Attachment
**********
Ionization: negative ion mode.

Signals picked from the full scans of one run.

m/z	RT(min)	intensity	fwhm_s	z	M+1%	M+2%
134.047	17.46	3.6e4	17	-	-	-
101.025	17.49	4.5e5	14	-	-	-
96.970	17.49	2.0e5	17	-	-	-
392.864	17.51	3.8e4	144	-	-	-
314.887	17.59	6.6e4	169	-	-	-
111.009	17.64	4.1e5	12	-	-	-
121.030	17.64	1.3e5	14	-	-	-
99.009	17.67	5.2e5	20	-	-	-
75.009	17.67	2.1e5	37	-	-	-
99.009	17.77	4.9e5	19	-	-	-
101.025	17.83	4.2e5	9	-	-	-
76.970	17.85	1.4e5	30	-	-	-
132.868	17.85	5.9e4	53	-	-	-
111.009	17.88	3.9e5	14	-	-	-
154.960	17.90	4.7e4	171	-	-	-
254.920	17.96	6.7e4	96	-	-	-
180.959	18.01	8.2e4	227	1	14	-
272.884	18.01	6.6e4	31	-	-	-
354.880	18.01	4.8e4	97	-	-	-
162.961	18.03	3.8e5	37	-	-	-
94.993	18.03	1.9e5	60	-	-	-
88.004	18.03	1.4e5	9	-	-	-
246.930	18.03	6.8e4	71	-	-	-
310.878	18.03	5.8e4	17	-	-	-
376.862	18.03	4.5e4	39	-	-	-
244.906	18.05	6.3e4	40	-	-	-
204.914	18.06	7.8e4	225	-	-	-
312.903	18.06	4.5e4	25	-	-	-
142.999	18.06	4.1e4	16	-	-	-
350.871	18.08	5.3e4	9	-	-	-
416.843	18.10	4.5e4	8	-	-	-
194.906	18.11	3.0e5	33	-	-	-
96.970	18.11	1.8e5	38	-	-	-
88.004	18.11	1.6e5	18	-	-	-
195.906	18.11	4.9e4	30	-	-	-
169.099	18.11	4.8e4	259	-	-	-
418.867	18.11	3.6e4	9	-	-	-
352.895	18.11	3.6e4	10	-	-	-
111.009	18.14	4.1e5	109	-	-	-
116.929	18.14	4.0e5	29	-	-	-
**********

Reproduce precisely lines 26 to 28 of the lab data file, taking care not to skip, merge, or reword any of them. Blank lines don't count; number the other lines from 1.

246.930	18.03	6.8e4	71	-	-	-
310.878	18.03	5.8e4	17	-	-	-
376.862	18.03	4.5e4	39	-	-	-